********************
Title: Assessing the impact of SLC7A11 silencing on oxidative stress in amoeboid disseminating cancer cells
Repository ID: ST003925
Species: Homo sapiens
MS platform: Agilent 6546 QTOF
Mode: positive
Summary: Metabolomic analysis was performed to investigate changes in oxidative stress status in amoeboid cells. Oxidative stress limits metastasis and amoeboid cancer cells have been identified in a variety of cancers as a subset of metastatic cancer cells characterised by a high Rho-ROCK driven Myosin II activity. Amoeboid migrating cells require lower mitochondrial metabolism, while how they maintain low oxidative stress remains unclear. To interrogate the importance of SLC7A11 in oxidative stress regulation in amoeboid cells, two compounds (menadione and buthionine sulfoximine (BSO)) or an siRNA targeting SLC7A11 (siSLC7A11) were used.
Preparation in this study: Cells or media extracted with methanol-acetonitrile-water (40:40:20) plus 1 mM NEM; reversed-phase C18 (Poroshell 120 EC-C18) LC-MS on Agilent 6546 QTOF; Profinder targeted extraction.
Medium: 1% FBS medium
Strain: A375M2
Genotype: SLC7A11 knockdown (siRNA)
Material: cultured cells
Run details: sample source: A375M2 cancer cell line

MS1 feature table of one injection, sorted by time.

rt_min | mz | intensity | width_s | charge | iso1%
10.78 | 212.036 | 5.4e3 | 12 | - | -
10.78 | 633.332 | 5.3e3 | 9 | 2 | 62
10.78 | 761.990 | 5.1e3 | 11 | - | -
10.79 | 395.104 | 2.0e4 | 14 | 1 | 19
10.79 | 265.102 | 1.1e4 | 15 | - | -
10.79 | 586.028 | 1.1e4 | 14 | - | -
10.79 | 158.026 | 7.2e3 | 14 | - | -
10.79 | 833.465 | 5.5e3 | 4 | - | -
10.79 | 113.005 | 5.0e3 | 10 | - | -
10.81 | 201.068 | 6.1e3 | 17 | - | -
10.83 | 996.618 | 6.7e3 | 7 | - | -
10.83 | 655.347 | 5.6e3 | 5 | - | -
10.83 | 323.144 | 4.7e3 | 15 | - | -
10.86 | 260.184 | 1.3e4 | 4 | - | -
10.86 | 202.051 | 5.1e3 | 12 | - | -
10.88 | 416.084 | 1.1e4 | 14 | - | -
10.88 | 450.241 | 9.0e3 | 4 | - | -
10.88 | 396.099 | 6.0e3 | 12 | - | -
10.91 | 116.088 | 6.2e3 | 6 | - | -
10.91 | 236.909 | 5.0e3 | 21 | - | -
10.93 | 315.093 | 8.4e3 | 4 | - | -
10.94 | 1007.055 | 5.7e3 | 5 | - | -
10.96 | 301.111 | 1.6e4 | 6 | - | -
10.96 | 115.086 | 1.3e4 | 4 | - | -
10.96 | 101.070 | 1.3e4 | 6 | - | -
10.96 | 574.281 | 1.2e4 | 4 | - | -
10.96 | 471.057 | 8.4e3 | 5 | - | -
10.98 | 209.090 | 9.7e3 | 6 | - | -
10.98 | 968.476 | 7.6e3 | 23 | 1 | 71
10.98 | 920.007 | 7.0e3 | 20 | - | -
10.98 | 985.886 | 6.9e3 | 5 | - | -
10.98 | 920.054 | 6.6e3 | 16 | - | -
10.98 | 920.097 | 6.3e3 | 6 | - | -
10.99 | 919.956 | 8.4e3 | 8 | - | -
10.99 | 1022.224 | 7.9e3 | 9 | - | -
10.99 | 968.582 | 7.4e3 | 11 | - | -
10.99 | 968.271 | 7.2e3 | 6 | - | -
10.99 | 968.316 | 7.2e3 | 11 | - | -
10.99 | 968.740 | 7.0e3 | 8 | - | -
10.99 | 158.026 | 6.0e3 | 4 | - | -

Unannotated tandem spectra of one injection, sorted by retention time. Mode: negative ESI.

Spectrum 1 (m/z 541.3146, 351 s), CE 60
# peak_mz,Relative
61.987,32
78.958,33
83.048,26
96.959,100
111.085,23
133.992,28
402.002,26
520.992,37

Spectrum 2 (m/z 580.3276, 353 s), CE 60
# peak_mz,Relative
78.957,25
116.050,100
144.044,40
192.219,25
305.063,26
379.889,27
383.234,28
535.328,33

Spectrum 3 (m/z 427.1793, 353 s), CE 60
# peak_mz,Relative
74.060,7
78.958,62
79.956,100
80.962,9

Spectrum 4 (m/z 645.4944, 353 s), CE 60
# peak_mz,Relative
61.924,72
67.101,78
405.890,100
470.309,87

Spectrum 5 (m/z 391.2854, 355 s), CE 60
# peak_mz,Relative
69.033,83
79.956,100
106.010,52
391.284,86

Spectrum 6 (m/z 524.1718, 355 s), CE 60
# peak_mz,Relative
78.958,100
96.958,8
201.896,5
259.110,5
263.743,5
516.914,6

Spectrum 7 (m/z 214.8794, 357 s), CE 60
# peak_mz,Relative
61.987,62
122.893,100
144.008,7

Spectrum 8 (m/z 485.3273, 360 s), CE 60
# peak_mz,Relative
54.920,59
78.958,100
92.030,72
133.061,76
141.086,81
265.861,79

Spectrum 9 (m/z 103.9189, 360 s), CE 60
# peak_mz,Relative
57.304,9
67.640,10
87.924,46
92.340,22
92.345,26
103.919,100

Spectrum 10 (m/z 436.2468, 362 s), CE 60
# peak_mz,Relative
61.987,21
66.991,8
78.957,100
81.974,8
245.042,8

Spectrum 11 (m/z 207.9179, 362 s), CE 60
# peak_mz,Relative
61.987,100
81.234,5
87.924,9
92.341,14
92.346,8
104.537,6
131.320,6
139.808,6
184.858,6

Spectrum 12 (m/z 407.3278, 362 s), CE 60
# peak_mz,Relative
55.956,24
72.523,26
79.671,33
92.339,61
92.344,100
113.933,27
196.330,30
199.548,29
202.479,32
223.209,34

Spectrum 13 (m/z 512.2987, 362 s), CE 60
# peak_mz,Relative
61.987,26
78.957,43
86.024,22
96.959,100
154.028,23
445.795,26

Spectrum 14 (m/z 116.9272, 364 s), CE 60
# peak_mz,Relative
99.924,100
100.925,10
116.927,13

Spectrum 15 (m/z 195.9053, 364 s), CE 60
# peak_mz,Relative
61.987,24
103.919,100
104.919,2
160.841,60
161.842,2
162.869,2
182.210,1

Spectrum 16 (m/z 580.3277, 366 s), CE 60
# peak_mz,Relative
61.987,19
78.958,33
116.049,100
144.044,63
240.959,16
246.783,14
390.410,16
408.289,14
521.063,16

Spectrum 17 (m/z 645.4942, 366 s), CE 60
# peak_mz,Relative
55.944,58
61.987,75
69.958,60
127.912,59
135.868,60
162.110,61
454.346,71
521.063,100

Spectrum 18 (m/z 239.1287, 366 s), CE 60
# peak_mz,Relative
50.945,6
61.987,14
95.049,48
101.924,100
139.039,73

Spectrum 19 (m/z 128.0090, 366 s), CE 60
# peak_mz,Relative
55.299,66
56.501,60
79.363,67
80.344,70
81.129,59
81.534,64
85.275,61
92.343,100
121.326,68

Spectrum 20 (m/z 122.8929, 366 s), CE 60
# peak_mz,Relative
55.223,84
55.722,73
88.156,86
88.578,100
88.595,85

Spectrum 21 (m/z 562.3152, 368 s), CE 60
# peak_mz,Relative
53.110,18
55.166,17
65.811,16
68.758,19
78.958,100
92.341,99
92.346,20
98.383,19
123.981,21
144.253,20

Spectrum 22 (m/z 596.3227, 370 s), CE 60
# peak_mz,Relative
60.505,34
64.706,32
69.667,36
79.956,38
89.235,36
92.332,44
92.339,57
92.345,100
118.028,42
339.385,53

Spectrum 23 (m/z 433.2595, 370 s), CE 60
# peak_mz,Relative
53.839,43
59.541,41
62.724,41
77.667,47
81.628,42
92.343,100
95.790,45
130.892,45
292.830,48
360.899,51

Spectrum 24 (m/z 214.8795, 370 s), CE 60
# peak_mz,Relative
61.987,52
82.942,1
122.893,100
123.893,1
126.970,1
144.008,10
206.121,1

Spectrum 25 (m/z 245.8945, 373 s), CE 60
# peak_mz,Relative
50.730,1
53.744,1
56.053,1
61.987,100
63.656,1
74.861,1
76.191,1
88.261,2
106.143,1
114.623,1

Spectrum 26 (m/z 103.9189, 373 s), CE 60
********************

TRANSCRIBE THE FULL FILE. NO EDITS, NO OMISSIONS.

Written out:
Title: Assessing the impact of SLC7A11 silencing on oxidative stress in amoeboid disseminating cancer cells
Repository ID: ST003925
Species: Homo sapiens
MS platform: Agilent 6546 QTOF
Mode: positive
Summary: Metabolomic analysis was performed to investigate changes in oxidative stress status in amoeboid cells. Oxidative stress limits metastasis and amoeboid cancer cells have been identified in a variety of cancers as a subset of metastatic cancer cells characterised by a high Rho-ROCK driven Myosin II activity. Amoeboid migrating cells require lower mitochondrial metabolism, while how they maintain low oxidative stress remains unclear. To interrogate the importance of SLC7A11 in oxidative stress regulation in amoeboid cells, two compounds (menadione and buthionine sulfoximine (BSO)) or an siRNA targeting SLC7A11 (siSLC7A11) were used.
Preparation in this study: Cells or media extracted with methanol-acetonitrile-water (40:40:20) plus 1 mM NEM; reversed-phase C18 (Poroshell 120 EC-C18) LC-MS on Agilent 6546 QTOF; Profinder targeted extraction.
Medium: 1% FBS medium
Strain: A375M2
Genotype: SLC7A11 knockdown (siRNA)
Material: cultured cells
Run details: sample source: A375M2 cancer cell line

MS1 feature table of one injection, sorted by time.

rt_min | mz | intensity | width_s | charge | iso1%
10.78 | 212.036 | 5.4e3 | 12 | - | -
10.78 | 633.332 | 5.3e3 | 9 | 2 | 62
10.78 | 761.990 | 5.1e3 | 11 | - | -
10.79 | 395.104 | 2.0e4 | 14 | 1 | 19
10.79 | 265.102 | 1.1e4 | 15 | - | -
10.79 | 586.028 | 1.1e4 | 14 | - | -
10.79 | 158.026 | 7.2e3 | 14 | - | -
10.79 | 833.465 | 5.5e3 | 4 | - | -
10.79 | 113.005 | 5.0e3 | 10 | - | -
10.81 | 201.068 | 6.1e3 | 17 | - | -
10.83 | 996.618 | 6.7e3 | 7 | - | -
10.83 | 655.347 | 5.6e3 | 5 | - | -
10.83 | 323.144 | 4.7e3 | 15 | - | -
10.86 | 260.184 | 1.3e4 | 4 | - | -
10.86 | 202.051 | 5.1e3 | 12 | - | -
10.88 | 416.084 | 1.1e4 | 14 | - | -
10.88 | 450.241 | 9.0e3 | 4 | - | -
10.88 | 396.099 | 6.0e3 | 12 | - | -
10.91 | 116.088 | 6.2e3 | 6 | - | -
10.91 | 236.909 | 5.0e3 | 21 | - | -
10.93 | 315.093 | 8.4e3 | 4 | - | -
10.94 | 1007.055 | 5.7e3 | 5 | - | -
10.96 | 301.111 | 1.6e4 | 6 | - | -
10.96 | 115.086 | 1.3e4 | 4 | - | -
10.96 | 101.070 | 1.3e4 | 6 | - | -
10.96 | 574.281 | 1.2e4 | 4 | - | -
10.96 | 471.057 | 8.4e3 | 5 | - | -
10.98 | 209.090 | 9.7e3 | 6 | - | -
10.98 | 968.476 | 7.6e3 | 23 | 1 | 71
10.98 | 920.007 | 7.0e3 | 20 | - | -
10.98 | 985.886 | 6.9e3 | 5 | - | -
10.98 | 920.054 | 6.6e3 | 16 | - | -
10.98 | 920.097 | 6.3e3 | 6 | - | -
10.99 | 919.956 | 8.4e3 | 8 | - | -
10.99 | 1022.224 | 7.9e3 | 9 | - | -
10.99 | 968.582 | 7.4e3 | 11 | - | -
10.99 | 968.271 | 7.2e3 | 6 | - | -
10.99 | 968.316 | 7.2e3 | 11 | - | -
10.99 | 968.740 | 7.0e3 | 8 | - | -
10.99 | 158.026 | 6.0e3 | 4 | - | -

Unannotated tandem spectra of one injection, sorted by retention time. Mode: negative ESI.

Spectrum 1 (m/z 541.3146, 351 s), CE 60
# peak_mz,Relative
61.987,32
78.958,33
83.048,26
96.959,100
111.085,23
133.992,28
402.002,26
520.992,37

Spectrum 2 (m/z 580.3276, 353 s), CE 60
# peak_mz,Relative
78.957,25
116.050,100
144.044,40
192.219,25
305.063,26
379.889,27
383.234,28
535.328,33

Spectrum 3 (m/z 427.1793, 353 s), CE 60
# peak_mz,Relative
74.060,7
78.958,62
79.956,100
80.962,9

Spectrum 4 (m/z 645.4944, 353 s), CE 60
# peak_mz,Relative
61.924,72
67.101,78
405.890,100
470.309,87

Spectrum 5 (m/z 391.2854, 355 s), CE 60
# peak_mz,Relative
69.033,83
79.956,100
106.010,52
391.284,86

Spectrum 6 (m/z 524.1718, 355 s), CE 60
# peak_mz,Relative
78.958,100
96.958,8
201.896,5
259.110,5
263.743,5
516.914,6

Spectrum 7 (m/z 214.8794, 357 s), CE 60
# peak_mz,Relative
61.987,62
122.893,100
144.008,7

Spectrum 8 (m/z 485.3273, 360 s), CE 60
# peak_mz,Relative
54.920,59
78.958,100
92.030,72
133.061,76
141.086,81
265.861,79

Spectrum 9 (m/z 103.9189, 360 s), CE 60
# peak_mz,Relative
57.304,9
67.640,10
87.924,46
92.340,22
92.345,26
103.919,100

Spectrum 10 (m/z 436.2468, 362 s), CE 60
# peak_mz,Relative
61.987,21
66.991,8
78.957,100
81.974,8
245.042,8

Spectrum 11 (m/z 207.9179, 362 s), CE 60
# peak_mz,Relative
61.987,100
81.234,5
87.924,9
92.341,14
92.346,8
104.537,6
131.320,6
139.808,6
184.858,6

Spectrum 12 (m/z 407.3278, 362 s), CE 60
# peak_mz,Relative
55.956,24
72.523,26
79.671,33
92.339,61
92.344,100
113.933,27
196.330,30
199.548,29
202.479,32
223.209,34

Spectrum 13 (m/z 512.2987, 362 s), CE 60
# peak_mz,Relative
61.987,26
78.957,43
86.024,22
96.959,100
154.028,23
445.795,26

Spectrum 14 (m/z 116.9272, 364 s), CE 60
# peak_mz,Relative
99.924,100
100.925,10
116.927,13

Spectrum 15 (m/z 195.9053, 364 s), CE 60
# peak_mz,Relative
61.987,24
103.919,100
104.919,2
160.841,60
161.842,2
162.869,2
182.210,1

Spectrum 16 (m/z 580.3277, 366 s), CE 60
# peak_mz,Relative
61.987,19
78.958,33
116.049,100
144.044,63
240.959,16
246.783,14
390.410,16
408.289,14
521.063,16

Spectrum 17 (m/z 645.4942, 366 s), CE 60
# peak_mz,Relative
55.944,58
61.987,75
69.958,60
127.912,59
135.868,60
162.110,61
454.346,71
521.063,100

Spectrum 18 (m/z 239.1287, 366 s), CE 60
# peak_mz,Relative
50.945,6
61.987,14
95.049,48
101.924,100
139.039,73

Spectrum 19 (m/z 128.0090, 366 s), CE 60
# peak_mz,Relative
55.299,66
56.501,60
79.363,67
80.344,70
81.129,59
81.534,64
85.275,61
92.343,100
121.326,68

Spectrum 20 (m/z 122.8929, 366 s), CE 60
# peak_mz,Relative
55.223,84
55.722,73
88.156,86
88.578,100
88.595,85

Spectrum 21 (m/z 562.3152, 368 s), CE 60
# peak_mz,Relative
53.110,18
55.166,17
65.811,16
68.758,19
78.958,100
92.341,99
92.346,20
98.383,19
123.981,21
144.253,20

Spectrum 22 (m/z 596.3227, 370 s), CE 60
# peak_mz,Relative
60.505,34
64.706,32
69.667,36
79.956,38
89.235,36
92.332,44
92.339,57
92.345,100
118.028,42
339.385,53

Spectrum 23 (m/z 433.2595, 370 s), CE 60
# peak_mz,Relative
53.839,43
59.541,41
62.724,41
77.667,47
81.628,42
92.343,100
95.790,45
130.892,45
292.830,48
360.899,51

Spectrum 24 (m/z 214.8795, 370 s), CE 60
# peak_mz,Relative
61.987,52
82.942,1
122.893,100
123.893,1
126.970,1
144.008,10
206.121,1

Spectrum 25 (m/z 245.8945, 373 s), CE 60
# peak_mz,Relative
50.730,1
53.744,1
56.053,1
61.987,100
63.656,1
74.861,1
76.191,1
88.261,2
106.143,1
114.623,1

Spectrum 26 (m/z 103.9189, 373 s), CE 60